There is a simple proof of Frobenius's theorem in Lam's book on noncommutative rings, pp. 208--209. He attributes the argument to Palais.
One should consider this theorem to be two theorems: (1) $\mathbb C$ is the only $\mathbb C$-central division algebra and (2) $\mathbb R$ and $\mathbb H$ are the only $\mathbb R$-central division algebras. The reason there are so few choices is that $\mathbb C$ is alg. closed and $\mathbb R$ is nearly so. Division algebras with center equal to a particular field can be created using cyclic Galois extensions* and since $\mathbb Q$ has such extensions of arb. high degree there are $\mathbb Q$-central division alg. of arb. high dimension.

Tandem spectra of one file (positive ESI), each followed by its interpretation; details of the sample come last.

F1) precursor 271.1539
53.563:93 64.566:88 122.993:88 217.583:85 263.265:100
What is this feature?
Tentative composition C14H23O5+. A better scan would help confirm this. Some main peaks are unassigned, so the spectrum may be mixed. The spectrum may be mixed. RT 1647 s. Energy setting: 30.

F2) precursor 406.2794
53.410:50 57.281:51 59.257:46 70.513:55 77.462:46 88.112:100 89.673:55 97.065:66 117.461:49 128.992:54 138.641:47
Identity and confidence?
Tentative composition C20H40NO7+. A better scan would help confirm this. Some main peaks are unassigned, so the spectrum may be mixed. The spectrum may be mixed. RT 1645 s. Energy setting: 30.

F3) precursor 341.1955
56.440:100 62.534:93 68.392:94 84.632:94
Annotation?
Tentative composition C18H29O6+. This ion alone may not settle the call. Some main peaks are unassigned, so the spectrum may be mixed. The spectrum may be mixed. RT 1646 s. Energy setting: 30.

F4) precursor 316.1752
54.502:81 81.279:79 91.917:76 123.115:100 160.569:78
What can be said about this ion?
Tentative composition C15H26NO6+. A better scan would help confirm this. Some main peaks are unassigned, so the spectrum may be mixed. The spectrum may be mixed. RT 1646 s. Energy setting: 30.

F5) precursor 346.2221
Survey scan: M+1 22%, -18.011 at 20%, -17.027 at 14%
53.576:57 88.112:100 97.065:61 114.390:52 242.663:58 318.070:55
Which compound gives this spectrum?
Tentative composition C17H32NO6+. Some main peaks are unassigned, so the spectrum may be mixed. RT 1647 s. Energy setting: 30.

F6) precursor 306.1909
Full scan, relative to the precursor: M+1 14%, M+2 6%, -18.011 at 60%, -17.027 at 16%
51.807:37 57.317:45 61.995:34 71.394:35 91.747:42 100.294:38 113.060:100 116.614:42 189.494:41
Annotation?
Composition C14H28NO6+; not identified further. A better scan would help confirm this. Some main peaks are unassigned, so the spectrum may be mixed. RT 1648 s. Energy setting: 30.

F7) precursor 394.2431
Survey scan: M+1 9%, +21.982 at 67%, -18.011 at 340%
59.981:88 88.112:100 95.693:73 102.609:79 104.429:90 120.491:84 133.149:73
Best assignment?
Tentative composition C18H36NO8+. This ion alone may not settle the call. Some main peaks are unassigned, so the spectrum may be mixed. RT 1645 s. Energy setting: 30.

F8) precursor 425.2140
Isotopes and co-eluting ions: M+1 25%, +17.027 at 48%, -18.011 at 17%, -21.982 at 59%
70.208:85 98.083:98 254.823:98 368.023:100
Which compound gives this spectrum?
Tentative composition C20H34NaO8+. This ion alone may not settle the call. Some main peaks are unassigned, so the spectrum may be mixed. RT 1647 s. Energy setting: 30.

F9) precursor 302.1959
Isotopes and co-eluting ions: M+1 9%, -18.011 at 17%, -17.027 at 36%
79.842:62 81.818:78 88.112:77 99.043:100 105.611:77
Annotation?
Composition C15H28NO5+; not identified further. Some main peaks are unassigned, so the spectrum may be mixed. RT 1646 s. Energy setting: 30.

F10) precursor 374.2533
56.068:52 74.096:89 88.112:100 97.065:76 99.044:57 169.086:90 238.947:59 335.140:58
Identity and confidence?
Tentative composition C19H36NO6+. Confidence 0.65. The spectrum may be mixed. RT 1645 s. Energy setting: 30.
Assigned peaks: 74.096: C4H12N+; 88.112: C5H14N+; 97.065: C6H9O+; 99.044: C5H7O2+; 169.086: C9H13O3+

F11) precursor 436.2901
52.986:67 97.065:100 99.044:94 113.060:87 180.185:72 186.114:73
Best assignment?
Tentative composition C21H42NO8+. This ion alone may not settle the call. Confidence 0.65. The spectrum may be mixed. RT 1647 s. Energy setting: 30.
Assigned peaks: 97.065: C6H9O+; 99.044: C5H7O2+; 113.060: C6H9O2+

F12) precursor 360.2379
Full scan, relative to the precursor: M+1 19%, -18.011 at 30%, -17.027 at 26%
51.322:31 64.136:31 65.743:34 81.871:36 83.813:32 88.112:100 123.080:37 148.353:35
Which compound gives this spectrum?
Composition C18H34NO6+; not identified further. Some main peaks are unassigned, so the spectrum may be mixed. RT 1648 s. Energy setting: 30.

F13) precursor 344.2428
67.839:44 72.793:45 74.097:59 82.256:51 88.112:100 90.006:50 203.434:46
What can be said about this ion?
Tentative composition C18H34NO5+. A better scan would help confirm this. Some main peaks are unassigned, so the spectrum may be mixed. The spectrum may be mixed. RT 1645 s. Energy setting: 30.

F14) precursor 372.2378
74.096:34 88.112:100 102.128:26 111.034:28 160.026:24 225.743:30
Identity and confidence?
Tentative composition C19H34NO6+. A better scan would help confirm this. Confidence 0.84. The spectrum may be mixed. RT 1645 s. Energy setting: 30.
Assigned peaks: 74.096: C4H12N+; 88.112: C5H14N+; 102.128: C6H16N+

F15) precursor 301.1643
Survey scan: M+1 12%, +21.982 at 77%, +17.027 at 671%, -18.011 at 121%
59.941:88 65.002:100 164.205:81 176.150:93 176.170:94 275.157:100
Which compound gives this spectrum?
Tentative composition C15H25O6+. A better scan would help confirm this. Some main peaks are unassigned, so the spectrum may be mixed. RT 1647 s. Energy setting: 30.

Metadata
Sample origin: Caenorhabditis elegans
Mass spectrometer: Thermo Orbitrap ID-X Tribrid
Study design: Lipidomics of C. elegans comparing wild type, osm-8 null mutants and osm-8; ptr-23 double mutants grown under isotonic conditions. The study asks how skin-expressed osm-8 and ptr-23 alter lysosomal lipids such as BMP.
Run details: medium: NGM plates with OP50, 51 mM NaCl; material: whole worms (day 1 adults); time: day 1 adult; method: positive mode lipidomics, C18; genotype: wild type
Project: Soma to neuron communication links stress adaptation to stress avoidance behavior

*There are further technical conditions to be satisfied on the cyclic extension in order for the construction of a division algebra to work, e.g., a finite field has a cyclic extension of each degree but there are no central div. alg. of $\dim > 1$ over a finite field. The relevant technical conditions are satisfied when the base field is the rational numbers.